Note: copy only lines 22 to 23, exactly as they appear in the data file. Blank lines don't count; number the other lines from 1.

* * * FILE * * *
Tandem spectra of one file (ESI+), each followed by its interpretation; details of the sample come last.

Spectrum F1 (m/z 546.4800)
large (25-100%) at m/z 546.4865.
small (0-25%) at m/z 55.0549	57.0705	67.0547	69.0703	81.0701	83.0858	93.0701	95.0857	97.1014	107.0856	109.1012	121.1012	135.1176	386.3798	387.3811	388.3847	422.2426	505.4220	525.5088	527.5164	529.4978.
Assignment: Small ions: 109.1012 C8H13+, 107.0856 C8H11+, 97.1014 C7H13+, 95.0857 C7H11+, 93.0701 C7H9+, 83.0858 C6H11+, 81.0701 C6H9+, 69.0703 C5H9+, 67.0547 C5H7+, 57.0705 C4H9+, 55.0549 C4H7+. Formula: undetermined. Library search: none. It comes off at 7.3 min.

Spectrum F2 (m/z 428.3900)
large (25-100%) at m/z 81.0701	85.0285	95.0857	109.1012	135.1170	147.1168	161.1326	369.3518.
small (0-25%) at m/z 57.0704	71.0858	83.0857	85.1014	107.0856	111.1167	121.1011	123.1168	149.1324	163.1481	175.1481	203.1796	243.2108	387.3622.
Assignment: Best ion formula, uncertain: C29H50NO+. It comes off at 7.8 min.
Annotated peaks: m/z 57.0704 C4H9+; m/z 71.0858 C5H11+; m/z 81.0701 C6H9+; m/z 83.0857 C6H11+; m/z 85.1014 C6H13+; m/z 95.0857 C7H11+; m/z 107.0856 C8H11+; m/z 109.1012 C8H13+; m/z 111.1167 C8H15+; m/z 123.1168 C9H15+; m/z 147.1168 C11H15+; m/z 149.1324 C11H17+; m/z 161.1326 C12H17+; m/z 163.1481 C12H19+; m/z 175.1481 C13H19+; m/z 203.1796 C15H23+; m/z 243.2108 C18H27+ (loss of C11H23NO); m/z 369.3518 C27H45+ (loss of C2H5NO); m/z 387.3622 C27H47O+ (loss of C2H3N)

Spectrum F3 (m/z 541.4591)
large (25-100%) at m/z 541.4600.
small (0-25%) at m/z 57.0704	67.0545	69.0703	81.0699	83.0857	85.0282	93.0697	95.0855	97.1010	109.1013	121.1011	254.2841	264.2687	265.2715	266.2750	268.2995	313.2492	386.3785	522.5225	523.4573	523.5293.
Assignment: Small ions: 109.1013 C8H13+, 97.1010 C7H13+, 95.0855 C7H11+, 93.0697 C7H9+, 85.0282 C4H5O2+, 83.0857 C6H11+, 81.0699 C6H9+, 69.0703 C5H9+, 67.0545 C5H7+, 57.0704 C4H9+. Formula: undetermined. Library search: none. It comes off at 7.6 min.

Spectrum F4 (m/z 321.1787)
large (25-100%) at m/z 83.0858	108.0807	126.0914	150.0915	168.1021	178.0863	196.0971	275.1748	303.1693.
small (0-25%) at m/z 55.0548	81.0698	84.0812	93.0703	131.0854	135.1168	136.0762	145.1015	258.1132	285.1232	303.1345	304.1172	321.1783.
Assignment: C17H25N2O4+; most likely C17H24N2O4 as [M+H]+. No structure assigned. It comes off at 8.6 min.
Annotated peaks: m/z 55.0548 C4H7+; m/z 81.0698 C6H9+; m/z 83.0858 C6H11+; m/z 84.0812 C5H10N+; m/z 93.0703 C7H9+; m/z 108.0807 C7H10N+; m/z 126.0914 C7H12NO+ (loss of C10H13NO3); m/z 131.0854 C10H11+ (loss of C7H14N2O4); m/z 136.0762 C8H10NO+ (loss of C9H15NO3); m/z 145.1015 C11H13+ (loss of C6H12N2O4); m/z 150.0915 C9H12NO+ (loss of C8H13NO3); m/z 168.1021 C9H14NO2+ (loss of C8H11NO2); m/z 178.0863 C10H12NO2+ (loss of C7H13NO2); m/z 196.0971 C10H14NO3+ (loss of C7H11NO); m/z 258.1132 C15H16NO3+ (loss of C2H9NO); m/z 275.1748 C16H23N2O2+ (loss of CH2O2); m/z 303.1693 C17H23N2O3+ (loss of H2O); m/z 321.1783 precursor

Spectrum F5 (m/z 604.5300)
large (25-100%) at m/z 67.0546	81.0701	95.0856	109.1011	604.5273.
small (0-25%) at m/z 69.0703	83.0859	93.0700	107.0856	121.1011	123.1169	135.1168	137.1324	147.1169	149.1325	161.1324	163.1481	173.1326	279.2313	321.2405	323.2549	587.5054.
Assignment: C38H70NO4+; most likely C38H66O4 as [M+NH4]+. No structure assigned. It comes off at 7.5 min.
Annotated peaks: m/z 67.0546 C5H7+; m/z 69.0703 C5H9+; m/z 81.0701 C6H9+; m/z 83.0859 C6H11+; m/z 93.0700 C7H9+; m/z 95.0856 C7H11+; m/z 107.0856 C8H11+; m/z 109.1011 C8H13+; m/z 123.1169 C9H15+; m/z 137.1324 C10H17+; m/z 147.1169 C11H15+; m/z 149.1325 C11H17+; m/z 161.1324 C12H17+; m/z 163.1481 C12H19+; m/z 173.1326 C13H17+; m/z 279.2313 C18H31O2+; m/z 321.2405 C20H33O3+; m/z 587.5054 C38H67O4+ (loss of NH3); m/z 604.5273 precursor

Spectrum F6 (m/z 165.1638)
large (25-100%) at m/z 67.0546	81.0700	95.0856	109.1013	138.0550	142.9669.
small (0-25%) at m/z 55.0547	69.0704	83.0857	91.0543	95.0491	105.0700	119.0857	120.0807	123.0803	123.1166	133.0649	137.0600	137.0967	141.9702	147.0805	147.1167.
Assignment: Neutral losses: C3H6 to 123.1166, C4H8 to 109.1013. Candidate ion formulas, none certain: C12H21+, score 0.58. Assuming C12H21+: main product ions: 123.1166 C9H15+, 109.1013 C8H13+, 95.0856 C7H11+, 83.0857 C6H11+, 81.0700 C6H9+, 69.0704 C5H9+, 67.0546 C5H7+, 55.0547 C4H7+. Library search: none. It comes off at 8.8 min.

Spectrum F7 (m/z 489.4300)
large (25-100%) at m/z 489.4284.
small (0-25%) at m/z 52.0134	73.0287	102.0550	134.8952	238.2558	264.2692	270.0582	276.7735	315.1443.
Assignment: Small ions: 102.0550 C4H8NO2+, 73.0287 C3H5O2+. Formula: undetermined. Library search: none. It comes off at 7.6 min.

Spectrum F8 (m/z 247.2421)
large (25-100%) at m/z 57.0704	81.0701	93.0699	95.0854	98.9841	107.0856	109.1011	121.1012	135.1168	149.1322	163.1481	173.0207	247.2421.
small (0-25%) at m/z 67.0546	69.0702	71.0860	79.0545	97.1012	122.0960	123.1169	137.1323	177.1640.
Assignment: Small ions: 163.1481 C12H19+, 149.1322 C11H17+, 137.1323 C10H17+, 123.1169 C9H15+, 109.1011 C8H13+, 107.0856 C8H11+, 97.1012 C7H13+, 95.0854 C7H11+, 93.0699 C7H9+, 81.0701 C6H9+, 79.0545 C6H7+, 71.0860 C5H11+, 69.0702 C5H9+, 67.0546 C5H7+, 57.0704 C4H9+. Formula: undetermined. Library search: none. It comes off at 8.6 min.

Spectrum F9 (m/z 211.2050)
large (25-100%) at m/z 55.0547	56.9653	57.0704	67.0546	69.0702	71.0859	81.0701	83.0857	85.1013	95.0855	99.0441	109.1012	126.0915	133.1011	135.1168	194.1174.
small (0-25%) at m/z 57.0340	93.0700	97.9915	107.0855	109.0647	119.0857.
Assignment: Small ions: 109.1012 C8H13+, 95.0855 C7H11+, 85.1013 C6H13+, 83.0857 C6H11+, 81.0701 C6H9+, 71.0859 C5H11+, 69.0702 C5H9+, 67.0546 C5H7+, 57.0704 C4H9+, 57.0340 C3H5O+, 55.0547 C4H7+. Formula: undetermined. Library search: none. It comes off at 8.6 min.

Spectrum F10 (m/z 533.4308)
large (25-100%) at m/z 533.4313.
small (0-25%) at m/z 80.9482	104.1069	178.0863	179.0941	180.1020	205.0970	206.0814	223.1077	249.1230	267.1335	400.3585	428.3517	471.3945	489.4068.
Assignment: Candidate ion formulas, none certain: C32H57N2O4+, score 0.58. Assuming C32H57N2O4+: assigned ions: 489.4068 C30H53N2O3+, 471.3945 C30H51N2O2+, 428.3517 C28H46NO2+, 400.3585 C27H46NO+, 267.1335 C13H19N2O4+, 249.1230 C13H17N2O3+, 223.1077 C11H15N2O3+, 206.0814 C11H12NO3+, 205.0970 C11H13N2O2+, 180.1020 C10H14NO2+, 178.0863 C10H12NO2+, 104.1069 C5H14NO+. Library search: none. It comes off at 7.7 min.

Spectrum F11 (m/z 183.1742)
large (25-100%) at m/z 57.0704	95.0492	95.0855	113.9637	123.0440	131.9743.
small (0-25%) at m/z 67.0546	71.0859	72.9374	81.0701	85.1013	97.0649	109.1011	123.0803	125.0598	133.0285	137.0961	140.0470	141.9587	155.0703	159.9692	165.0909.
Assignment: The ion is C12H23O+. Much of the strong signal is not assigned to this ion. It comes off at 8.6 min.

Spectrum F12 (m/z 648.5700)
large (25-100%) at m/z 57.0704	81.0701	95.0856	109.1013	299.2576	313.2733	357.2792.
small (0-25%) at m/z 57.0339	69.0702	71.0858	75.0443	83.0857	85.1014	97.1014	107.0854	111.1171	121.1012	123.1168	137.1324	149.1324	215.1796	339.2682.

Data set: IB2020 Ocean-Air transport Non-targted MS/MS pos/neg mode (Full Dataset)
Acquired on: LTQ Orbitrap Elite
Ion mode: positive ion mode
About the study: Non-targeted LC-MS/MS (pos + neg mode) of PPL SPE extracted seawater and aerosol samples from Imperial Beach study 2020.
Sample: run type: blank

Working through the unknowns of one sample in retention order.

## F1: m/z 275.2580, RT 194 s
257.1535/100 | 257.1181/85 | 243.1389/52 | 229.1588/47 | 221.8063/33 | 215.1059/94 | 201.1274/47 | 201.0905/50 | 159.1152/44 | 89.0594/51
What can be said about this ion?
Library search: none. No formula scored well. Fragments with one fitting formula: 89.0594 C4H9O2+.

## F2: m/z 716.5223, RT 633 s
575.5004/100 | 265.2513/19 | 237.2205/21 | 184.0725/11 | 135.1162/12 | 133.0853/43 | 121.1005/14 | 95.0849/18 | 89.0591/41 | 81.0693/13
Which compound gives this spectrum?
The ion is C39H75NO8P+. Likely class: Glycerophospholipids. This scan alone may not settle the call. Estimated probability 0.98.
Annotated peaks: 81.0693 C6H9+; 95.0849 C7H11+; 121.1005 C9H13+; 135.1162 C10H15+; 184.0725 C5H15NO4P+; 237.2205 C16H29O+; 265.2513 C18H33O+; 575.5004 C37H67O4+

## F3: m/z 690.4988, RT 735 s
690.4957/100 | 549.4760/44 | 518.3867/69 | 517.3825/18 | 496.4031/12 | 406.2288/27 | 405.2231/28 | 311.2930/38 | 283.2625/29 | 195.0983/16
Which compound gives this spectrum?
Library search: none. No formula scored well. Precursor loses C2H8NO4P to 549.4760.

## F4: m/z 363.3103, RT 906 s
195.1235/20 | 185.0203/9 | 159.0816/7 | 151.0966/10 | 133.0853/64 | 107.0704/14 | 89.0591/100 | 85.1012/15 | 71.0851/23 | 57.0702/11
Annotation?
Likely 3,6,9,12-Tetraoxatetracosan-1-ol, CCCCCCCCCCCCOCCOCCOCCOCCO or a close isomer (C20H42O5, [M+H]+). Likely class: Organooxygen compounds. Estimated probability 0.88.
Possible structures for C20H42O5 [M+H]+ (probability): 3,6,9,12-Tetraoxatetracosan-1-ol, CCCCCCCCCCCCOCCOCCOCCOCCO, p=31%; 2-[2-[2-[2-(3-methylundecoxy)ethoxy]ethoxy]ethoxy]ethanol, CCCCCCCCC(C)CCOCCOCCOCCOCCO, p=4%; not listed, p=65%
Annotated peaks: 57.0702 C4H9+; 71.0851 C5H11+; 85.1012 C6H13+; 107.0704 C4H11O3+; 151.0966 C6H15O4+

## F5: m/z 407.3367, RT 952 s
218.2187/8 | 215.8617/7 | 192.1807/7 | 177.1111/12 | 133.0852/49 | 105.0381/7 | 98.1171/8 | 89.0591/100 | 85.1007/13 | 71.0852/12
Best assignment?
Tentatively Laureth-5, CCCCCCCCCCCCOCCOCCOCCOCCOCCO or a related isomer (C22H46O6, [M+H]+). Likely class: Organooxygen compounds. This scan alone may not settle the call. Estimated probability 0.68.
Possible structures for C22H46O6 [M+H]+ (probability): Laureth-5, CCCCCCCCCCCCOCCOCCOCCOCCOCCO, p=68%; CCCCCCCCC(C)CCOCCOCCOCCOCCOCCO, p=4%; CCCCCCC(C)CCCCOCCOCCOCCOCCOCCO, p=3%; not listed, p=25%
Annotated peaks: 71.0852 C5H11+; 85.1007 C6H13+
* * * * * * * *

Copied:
small (0-25%) at m/z 69.0703	83.0859	93.0700	107.0856	121.1011	123.1169	135.1168	137.1324	147.1169	149.1325	161.1324	163.1481	173.1326	279.2313	321.2405	323.2549	587.5054.
Assignment: C38H70NO4+; most likely C38H66O4 as [M+NH4]+. No structure assigned. It comes off at 7.5 min.